What is the difference between a sect and a cult?Question: "What is the difference between a sect and a cult?"
Answer: The word sect comes from the Latin word secta, which means “school of thought.” It is a subjective term that may apply to a religious faith or denomination, or it may refer to a heretical splinter group. Sometimes, the connotation is one of disapproval, similar to the “destructive heresies” spoken of in 2 Peter 2:1, though there are no consistent or accepted exemplars to use to identify a sect.
Sects are found in all religions. Islam has Sunnis and Shias, Judaism has Orthodox and Karaites, Hinduism has Shiyaism and Shaktism, and Christianity has Baptists and Lutherans. These are all examples of religious sects, and they can be thought of as “branches” of different religions. There are also non-religious sects, such as capitalists and socialists among economists, or Freudians and Jungians among psychiatrists.
In contradistinction, the word cult always carries a negative connotation. There are specific criteria used to identify a cult. In Combatting Cult Mind Control, deprogrammer Steven Hassan singles out what he refers to as “destructive cults,” which he defines as “a pyramid-shaped authoritarian regime with a person or group of people that have dictatorial control. It uses deception in recruiting new members (e.g. people are NOT told up front what the group is, what the group actually believes and what will be expected of them if they become members).” Hassan also correctly points out that cults are not only religious; they may also be commercial or secular in nature.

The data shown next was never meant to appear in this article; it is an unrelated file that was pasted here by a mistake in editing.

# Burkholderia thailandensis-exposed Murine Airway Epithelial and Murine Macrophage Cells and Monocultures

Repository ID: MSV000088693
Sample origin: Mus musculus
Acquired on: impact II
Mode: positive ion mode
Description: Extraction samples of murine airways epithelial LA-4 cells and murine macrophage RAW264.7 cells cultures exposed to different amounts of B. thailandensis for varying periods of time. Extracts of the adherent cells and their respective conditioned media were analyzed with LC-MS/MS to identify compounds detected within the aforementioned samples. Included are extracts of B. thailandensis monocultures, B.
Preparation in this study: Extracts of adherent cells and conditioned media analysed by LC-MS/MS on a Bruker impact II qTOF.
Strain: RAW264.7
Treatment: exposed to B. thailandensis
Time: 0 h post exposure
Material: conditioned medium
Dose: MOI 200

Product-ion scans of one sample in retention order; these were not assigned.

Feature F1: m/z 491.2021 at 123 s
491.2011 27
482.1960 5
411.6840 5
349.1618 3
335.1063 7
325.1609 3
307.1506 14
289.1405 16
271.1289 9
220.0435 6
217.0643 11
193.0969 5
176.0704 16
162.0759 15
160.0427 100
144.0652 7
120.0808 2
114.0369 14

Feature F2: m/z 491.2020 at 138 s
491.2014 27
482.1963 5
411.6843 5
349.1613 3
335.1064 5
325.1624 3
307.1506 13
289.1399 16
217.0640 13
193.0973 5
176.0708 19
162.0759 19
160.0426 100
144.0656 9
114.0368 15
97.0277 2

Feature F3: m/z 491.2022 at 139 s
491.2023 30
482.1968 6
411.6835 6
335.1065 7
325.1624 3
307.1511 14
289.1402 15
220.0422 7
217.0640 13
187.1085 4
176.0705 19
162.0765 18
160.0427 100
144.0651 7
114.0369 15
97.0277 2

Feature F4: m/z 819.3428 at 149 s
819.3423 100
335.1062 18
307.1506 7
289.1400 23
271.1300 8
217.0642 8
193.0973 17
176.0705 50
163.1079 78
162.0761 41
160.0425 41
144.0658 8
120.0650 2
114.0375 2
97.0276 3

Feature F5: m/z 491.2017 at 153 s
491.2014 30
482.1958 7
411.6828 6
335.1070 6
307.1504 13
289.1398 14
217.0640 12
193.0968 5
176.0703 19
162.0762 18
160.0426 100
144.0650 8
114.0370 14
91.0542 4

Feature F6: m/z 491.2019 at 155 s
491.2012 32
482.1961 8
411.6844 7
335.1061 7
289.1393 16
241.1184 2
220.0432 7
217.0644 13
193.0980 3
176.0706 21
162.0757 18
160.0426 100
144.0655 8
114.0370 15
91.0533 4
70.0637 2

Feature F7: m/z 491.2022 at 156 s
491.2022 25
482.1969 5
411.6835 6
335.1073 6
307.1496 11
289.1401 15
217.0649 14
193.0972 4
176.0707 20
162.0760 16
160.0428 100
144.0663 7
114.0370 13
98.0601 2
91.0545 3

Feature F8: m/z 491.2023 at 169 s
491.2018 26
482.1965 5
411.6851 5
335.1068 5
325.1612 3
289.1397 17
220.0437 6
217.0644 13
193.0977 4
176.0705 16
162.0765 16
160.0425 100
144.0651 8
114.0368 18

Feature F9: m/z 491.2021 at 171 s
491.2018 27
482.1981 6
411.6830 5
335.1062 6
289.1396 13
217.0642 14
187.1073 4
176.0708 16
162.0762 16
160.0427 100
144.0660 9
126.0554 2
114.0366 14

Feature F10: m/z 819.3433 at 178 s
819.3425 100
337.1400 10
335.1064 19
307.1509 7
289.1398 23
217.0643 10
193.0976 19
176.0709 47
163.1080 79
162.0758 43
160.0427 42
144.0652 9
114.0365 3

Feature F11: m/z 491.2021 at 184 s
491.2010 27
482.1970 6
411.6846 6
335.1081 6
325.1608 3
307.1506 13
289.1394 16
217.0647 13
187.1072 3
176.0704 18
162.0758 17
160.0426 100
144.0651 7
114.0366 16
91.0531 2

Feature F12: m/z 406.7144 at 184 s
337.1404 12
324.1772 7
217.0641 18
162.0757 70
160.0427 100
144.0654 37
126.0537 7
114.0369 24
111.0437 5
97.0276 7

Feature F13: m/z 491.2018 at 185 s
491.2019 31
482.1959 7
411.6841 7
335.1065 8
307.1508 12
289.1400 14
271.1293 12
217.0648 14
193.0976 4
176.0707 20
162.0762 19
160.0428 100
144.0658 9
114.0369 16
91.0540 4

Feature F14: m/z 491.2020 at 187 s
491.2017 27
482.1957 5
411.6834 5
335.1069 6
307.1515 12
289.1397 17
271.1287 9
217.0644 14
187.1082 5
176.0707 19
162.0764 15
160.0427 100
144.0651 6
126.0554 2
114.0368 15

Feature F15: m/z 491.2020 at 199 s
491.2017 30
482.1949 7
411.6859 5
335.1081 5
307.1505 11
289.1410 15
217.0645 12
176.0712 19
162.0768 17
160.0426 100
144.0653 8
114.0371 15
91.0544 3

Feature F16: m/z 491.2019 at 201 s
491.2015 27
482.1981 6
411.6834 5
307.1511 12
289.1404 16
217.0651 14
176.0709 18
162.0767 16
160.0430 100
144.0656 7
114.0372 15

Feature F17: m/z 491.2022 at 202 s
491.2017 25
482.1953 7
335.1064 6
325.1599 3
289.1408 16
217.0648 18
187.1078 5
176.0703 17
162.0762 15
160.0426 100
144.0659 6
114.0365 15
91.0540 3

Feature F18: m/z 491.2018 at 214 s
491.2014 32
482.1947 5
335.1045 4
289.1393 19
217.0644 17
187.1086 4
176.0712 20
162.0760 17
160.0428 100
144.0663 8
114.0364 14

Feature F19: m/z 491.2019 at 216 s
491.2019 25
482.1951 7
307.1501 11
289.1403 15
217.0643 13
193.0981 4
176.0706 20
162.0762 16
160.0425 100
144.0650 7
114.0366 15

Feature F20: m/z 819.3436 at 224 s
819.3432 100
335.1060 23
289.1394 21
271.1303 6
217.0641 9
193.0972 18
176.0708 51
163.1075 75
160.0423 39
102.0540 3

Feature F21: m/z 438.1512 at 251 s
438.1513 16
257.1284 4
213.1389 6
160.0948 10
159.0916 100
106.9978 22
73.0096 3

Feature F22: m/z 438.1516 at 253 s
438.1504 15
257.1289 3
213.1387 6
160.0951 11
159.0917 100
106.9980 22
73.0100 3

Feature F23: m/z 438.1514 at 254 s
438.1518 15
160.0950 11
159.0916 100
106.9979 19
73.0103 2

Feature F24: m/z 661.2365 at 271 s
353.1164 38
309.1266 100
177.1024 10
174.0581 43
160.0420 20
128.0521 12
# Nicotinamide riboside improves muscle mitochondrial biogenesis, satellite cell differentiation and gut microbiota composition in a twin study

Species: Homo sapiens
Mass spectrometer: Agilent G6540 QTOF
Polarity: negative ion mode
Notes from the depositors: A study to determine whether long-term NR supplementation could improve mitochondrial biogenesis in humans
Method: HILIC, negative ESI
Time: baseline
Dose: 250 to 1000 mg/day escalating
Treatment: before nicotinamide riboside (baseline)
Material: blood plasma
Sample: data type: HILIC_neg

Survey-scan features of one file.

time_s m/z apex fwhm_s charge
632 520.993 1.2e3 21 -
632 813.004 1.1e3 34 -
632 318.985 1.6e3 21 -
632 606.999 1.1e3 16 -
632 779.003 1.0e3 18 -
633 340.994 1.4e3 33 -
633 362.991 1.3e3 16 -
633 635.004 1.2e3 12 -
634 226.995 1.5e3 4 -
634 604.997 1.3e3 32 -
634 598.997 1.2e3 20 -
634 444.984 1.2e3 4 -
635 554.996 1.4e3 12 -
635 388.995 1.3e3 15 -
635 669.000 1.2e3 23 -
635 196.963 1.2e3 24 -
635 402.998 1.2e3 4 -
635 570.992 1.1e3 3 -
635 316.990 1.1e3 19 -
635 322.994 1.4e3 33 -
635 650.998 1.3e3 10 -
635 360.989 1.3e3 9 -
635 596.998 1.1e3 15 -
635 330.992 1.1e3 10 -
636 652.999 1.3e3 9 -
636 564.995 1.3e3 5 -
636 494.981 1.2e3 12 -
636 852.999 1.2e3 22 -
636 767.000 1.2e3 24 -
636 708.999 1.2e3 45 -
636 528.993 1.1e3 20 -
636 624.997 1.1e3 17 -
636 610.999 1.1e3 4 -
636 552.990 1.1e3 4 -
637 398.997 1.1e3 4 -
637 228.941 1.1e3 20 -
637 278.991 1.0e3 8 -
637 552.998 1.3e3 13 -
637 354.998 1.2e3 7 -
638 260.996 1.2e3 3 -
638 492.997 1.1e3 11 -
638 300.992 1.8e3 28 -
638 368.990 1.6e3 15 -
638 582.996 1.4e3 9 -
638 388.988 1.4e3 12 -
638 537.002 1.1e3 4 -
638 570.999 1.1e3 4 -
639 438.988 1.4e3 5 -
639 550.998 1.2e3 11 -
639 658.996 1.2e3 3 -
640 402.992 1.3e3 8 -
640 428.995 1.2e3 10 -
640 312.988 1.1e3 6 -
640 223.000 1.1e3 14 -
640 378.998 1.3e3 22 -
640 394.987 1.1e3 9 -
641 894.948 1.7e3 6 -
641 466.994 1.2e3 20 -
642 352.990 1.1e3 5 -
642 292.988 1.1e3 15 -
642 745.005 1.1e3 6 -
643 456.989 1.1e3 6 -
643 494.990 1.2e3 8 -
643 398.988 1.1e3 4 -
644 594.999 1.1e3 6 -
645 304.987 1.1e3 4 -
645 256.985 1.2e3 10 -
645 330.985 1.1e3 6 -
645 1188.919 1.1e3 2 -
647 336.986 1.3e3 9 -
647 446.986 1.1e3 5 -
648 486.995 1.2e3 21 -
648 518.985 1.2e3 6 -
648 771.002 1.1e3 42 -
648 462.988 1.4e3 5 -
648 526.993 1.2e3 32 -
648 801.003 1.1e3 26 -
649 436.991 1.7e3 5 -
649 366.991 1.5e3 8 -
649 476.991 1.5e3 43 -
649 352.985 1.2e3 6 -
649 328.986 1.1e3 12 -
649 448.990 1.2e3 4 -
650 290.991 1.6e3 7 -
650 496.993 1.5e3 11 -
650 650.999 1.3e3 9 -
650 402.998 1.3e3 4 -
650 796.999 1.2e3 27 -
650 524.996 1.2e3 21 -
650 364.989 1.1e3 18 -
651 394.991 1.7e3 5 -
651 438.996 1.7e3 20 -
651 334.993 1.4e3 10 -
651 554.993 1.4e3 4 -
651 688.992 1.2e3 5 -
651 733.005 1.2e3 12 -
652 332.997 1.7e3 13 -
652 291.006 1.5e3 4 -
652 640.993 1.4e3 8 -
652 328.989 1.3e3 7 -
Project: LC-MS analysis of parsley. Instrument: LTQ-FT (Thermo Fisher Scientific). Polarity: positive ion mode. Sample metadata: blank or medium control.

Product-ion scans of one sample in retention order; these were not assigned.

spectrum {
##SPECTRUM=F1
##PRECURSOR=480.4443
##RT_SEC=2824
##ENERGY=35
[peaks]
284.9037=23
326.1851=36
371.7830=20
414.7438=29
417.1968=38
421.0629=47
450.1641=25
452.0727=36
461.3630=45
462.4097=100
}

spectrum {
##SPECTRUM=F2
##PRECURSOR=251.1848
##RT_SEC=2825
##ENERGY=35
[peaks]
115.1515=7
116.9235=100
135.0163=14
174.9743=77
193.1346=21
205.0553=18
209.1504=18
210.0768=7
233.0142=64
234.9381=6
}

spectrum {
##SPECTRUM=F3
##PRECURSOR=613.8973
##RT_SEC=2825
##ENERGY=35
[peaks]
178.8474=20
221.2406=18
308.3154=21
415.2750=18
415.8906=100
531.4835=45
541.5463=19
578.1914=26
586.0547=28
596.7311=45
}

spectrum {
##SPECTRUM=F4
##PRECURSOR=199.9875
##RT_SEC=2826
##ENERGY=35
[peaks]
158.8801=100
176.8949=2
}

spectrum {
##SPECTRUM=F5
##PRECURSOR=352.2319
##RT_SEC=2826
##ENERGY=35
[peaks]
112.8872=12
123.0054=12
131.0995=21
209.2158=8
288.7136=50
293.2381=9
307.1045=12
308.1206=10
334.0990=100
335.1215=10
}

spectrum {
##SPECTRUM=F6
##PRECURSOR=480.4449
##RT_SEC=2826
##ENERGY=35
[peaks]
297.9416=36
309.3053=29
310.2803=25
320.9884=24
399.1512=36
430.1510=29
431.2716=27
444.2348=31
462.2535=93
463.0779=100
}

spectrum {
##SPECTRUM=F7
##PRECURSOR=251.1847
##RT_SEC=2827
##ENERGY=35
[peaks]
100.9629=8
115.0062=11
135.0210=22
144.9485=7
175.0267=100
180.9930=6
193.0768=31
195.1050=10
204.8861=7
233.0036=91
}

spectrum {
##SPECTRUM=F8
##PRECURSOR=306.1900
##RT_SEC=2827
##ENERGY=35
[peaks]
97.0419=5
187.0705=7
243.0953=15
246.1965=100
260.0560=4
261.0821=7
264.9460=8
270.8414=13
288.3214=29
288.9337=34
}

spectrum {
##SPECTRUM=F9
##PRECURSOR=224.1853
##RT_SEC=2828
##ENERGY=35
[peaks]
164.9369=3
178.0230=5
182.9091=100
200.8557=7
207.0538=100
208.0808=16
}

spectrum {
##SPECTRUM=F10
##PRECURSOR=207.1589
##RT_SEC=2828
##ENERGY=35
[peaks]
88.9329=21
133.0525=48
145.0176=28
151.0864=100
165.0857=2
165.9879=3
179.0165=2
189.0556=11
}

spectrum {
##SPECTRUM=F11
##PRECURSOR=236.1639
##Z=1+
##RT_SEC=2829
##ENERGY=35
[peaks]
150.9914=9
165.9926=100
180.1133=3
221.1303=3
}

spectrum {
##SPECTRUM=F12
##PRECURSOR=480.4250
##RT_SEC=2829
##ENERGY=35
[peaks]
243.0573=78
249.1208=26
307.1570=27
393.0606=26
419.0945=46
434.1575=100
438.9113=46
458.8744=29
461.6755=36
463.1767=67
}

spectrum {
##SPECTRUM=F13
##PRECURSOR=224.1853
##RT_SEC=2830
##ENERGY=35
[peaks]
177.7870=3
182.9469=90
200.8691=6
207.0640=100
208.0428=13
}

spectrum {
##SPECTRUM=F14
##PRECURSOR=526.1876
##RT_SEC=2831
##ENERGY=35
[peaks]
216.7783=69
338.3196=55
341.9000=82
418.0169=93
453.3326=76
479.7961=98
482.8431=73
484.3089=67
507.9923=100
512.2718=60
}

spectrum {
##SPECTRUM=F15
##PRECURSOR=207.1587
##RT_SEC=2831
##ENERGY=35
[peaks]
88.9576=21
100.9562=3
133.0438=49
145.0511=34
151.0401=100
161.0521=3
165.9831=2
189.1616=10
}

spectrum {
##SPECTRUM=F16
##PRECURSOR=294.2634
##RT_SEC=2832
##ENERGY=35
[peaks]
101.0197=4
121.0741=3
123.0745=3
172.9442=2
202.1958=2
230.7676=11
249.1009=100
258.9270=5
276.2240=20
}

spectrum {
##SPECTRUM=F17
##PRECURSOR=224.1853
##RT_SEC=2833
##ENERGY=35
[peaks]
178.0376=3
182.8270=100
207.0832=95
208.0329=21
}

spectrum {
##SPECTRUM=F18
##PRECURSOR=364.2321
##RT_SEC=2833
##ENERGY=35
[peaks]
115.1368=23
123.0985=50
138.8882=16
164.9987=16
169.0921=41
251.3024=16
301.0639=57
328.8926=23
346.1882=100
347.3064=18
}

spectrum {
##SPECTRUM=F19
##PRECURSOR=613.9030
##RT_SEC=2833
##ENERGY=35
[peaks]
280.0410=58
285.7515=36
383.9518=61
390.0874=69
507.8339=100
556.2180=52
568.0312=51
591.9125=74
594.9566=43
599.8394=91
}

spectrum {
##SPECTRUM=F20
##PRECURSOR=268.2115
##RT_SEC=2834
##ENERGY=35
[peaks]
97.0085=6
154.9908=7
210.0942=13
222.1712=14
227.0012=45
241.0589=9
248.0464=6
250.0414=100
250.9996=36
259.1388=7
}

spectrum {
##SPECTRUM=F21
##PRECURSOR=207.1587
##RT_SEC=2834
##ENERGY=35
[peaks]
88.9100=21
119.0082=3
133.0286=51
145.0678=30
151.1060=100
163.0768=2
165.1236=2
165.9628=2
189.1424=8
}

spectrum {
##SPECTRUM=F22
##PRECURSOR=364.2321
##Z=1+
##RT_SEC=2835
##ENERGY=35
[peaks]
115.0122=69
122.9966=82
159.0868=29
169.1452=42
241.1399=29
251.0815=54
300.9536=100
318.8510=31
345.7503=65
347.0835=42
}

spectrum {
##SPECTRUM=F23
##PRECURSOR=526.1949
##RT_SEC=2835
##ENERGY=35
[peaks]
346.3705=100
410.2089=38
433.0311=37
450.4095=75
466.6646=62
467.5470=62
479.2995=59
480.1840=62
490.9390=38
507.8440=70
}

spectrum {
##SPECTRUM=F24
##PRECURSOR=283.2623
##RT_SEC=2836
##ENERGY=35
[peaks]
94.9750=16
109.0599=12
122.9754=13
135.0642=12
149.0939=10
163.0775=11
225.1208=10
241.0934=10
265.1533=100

Hassan developed the BITE acronym, which describes the components employed by destructive cults using mind control. BITE covers the following areas of control:
Behavior Control: An individual’s associations, living arrangements, food, clothing, sleeping habits, finances, etc., are strictly controlled.
Information Control: Cult leaders deliberately withhold or distort information, lie, propagandize, and limit access to other sources of information.
Thought Control: Cult leaders use loaded words and language, discourage critical thinking, bar any speech critical of cult leaders or policies, and teach an “us vs. them” doctrine.
Emotional Control: Leaders manipulate their followers via fear (including the fear of losing salvation, fear of shunning, etc.), guilt, and indoctrination.
From a Christian perspective, a cult is any group that follows teachings that contradict orthodox Christian doctrine and promote heresy. Under this definition, the Watchtower Society and the Latter-day Saints (Mormons) are both cults.
Because not all cults are immediately recognized as such, and some people may easily confuse cults with sects or denominations, it is critical to follow the example of the Bereans in Acts 17:11: "Now the Bereans . . . received the message with great eagerness and examined the Scriptures every day to see if what Paul said was true." Always research the beliefs of a group before committing to it, examine its behaviors and doctrines in light of the Bible, and beware of the methods listed in the BITE model. Talk to members, but refuse to be coerced by them. Importantly, if something doesn’t seem right, don’t do it.
Recommended Resources: The Kingdom of the Cults, revised and updated edition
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